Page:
I, sadly, had the occasion yesterday to send in my 10D for shutter lock repair. It wasn't caused by overvoltage equip. bcz I don't exceed the 6V Canon limit. However, in talking with Canon and further research, I found this from Chuck Westphal on another forum:
...as Chuck Westfall (USA Canon technical information director) puts it, the damage pattern is described more statistically: (speaking of the 10D at the time) nearly 100 percent of samples will be perfectly safe at 6 volts or below; Nearly 100 percent of samples will be damaged at 12 volts or above; between 6 volts and 12 volts, the percentage will vary, with failures increasing as the voltage increases. So just because John Doe's 300D works perfectly well with a 12 volt flash unit, it doesn't mean yours will--the odds are still against you.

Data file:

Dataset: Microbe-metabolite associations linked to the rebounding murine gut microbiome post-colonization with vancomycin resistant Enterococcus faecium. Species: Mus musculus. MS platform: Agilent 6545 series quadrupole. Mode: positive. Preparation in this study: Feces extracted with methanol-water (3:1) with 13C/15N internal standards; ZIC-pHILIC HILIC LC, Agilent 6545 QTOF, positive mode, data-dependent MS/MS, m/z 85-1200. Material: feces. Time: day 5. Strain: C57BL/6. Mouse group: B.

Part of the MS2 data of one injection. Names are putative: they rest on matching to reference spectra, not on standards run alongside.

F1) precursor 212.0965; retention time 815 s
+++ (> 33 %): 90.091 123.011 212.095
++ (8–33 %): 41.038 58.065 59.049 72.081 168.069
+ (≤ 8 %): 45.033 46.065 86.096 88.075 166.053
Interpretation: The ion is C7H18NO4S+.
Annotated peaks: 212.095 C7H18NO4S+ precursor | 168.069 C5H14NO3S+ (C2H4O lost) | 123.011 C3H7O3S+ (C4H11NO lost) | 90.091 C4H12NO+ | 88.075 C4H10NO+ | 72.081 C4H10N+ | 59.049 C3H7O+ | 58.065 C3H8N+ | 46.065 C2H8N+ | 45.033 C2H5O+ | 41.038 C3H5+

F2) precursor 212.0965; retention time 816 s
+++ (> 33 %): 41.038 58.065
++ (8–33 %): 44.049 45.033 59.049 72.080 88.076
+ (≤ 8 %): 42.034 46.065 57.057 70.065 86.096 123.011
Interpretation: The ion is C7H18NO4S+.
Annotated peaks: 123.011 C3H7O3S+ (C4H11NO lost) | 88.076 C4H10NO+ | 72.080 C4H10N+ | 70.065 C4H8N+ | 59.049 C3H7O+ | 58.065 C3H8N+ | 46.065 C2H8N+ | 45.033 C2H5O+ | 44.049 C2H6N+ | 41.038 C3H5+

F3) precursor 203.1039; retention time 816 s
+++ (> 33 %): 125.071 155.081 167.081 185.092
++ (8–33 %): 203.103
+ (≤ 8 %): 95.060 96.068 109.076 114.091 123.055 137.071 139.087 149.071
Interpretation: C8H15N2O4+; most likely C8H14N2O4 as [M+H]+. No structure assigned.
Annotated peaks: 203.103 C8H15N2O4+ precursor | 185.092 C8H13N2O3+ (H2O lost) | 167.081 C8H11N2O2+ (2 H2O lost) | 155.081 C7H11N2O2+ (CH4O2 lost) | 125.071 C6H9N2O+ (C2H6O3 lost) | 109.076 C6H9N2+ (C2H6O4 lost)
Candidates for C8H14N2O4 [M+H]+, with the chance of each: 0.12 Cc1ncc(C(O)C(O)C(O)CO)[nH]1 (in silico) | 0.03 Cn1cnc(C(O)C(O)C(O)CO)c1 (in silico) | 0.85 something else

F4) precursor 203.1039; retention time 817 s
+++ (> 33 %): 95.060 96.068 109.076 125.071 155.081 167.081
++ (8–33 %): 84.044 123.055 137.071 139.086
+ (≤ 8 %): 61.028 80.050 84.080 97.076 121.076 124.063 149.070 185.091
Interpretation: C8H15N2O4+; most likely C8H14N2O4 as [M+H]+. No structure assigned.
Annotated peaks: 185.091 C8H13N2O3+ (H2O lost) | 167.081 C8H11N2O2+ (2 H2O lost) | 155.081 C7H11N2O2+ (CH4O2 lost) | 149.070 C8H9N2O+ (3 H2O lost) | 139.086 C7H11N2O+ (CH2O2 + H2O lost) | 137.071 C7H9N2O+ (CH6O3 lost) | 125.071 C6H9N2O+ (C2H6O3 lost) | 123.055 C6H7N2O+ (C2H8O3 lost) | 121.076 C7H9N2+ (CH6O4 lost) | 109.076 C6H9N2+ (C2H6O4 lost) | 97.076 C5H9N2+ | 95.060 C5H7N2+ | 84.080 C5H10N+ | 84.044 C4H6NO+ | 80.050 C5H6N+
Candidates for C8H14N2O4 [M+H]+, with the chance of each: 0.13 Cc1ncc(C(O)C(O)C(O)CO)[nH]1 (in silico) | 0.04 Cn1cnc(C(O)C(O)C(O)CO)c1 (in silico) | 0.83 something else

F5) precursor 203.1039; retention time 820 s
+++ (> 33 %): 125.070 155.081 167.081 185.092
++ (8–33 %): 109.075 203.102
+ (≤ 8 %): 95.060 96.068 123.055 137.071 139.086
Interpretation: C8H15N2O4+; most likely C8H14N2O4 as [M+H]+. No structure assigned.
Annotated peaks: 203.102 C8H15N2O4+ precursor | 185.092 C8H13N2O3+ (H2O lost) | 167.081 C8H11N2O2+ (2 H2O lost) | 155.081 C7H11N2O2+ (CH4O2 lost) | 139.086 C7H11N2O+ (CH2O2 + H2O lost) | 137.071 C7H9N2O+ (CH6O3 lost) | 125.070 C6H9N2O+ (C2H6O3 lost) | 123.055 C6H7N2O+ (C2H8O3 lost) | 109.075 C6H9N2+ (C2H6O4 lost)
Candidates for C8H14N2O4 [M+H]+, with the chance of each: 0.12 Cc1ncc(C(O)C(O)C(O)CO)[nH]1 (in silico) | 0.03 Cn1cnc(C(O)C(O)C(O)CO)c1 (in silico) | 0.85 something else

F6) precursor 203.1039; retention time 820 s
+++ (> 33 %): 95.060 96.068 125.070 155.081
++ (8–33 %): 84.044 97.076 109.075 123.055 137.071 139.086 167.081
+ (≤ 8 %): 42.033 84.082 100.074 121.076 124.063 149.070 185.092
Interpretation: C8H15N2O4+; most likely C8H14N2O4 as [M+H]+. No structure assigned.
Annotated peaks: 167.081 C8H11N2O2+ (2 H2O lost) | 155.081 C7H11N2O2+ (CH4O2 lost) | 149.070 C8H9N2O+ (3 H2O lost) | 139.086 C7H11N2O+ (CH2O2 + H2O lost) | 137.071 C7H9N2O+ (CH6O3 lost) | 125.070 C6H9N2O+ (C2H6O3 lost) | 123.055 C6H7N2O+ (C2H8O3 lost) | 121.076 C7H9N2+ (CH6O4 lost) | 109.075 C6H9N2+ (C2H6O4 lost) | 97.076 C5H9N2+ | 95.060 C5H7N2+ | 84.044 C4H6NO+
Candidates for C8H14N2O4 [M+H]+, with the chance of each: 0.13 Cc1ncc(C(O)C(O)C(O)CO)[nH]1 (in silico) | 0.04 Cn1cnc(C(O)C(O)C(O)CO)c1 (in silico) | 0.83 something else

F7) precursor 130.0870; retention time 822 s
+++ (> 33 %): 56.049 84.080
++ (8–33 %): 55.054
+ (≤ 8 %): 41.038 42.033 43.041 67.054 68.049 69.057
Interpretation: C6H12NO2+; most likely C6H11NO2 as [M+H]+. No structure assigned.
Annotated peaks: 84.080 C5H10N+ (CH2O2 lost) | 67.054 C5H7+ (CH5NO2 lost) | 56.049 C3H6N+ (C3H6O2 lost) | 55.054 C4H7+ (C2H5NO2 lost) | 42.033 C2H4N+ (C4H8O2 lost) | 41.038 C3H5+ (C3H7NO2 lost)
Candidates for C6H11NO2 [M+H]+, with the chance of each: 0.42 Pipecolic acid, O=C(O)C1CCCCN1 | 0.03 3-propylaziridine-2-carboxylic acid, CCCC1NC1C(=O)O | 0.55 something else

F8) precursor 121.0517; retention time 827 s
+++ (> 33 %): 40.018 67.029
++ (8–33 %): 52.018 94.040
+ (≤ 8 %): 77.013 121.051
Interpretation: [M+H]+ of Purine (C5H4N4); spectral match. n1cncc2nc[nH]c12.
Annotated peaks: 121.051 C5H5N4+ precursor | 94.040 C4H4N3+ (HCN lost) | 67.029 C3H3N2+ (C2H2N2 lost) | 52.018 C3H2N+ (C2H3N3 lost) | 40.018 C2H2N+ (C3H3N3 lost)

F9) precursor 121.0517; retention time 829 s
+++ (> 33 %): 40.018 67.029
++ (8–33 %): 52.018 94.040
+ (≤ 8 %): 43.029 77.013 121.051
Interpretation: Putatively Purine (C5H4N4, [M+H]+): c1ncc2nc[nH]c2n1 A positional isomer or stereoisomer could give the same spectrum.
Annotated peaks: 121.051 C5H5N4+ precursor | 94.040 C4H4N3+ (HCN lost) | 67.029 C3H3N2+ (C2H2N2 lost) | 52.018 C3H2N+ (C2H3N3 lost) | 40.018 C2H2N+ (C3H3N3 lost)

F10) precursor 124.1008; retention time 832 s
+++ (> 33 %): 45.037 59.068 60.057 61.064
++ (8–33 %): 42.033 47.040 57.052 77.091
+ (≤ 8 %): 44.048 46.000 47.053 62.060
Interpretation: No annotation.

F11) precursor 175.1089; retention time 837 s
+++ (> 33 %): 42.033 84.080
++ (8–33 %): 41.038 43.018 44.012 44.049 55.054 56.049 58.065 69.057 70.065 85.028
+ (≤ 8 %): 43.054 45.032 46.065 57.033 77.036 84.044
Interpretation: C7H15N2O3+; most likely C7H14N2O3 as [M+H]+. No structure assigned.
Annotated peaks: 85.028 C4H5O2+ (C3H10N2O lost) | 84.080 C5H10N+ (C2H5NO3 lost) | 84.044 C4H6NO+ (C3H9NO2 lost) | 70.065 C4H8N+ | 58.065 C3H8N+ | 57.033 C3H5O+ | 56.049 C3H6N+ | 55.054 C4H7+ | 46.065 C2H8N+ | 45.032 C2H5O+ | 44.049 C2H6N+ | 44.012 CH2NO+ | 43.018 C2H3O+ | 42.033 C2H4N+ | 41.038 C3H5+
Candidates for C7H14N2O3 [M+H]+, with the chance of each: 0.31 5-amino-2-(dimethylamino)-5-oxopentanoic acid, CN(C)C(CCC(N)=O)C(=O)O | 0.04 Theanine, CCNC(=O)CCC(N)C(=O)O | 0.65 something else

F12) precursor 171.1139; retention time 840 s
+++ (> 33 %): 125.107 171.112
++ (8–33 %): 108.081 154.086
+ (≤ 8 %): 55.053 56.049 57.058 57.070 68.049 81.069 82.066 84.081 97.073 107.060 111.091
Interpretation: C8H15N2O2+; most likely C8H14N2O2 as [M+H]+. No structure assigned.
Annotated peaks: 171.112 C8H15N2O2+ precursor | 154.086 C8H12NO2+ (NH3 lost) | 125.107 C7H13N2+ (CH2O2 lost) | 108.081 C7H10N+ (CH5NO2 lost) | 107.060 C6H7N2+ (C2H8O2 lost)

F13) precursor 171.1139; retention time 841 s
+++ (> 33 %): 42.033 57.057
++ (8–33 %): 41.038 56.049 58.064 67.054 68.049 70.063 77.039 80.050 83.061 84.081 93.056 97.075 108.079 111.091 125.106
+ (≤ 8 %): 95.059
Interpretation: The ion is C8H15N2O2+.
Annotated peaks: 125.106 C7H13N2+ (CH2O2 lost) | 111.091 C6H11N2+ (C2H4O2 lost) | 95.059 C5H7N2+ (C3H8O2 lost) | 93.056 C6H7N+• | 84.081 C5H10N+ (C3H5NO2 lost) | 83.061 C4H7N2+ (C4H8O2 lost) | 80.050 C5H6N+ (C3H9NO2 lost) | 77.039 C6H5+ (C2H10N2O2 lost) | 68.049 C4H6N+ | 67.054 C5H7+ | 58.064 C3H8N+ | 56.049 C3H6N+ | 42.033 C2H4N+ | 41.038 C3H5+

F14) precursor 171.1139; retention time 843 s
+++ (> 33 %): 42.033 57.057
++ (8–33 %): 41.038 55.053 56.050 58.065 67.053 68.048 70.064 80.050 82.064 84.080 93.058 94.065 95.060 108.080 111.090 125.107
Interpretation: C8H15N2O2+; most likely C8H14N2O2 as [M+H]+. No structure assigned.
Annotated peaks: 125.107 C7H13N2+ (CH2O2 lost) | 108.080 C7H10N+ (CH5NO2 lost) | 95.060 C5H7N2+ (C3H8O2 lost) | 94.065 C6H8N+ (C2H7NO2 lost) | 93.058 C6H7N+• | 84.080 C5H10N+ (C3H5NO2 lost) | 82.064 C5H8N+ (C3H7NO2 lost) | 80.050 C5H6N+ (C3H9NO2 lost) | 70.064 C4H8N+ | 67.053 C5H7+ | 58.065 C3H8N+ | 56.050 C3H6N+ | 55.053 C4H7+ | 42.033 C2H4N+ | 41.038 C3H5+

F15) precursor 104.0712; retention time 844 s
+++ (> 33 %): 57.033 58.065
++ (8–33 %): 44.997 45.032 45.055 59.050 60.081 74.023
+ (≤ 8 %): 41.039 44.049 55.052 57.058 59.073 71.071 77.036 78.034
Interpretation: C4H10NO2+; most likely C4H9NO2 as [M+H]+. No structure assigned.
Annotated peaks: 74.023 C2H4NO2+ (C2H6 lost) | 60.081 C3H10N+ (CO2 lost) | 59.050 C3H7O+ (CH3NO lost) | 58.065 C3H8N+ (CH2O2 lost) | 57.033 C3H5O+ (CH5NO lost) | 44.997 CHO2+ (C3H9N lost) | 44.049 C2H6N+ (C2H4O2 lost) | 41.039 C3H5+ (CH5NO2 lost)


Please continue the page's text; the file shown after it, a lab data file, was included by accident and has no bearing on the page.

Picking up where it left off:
This clearly indicates (to me anyway), further proof that Canon was not bound by, or at least didn't adhere to any ISO standard of 24V trigger voltage as someone else insisted. The statement that "nearly 100% will be damaged at 12V" says it all.
I'm not trying to re-open any sore topics, just bringing info from Canon's own USA Tech Rep about the 10D - simply for informational use of those who use a 10D and have any concerns about trigger voltage. I'm glad I didn't void my warranty. Others are certainly free to do as they wish and heed/ignore this statistical information.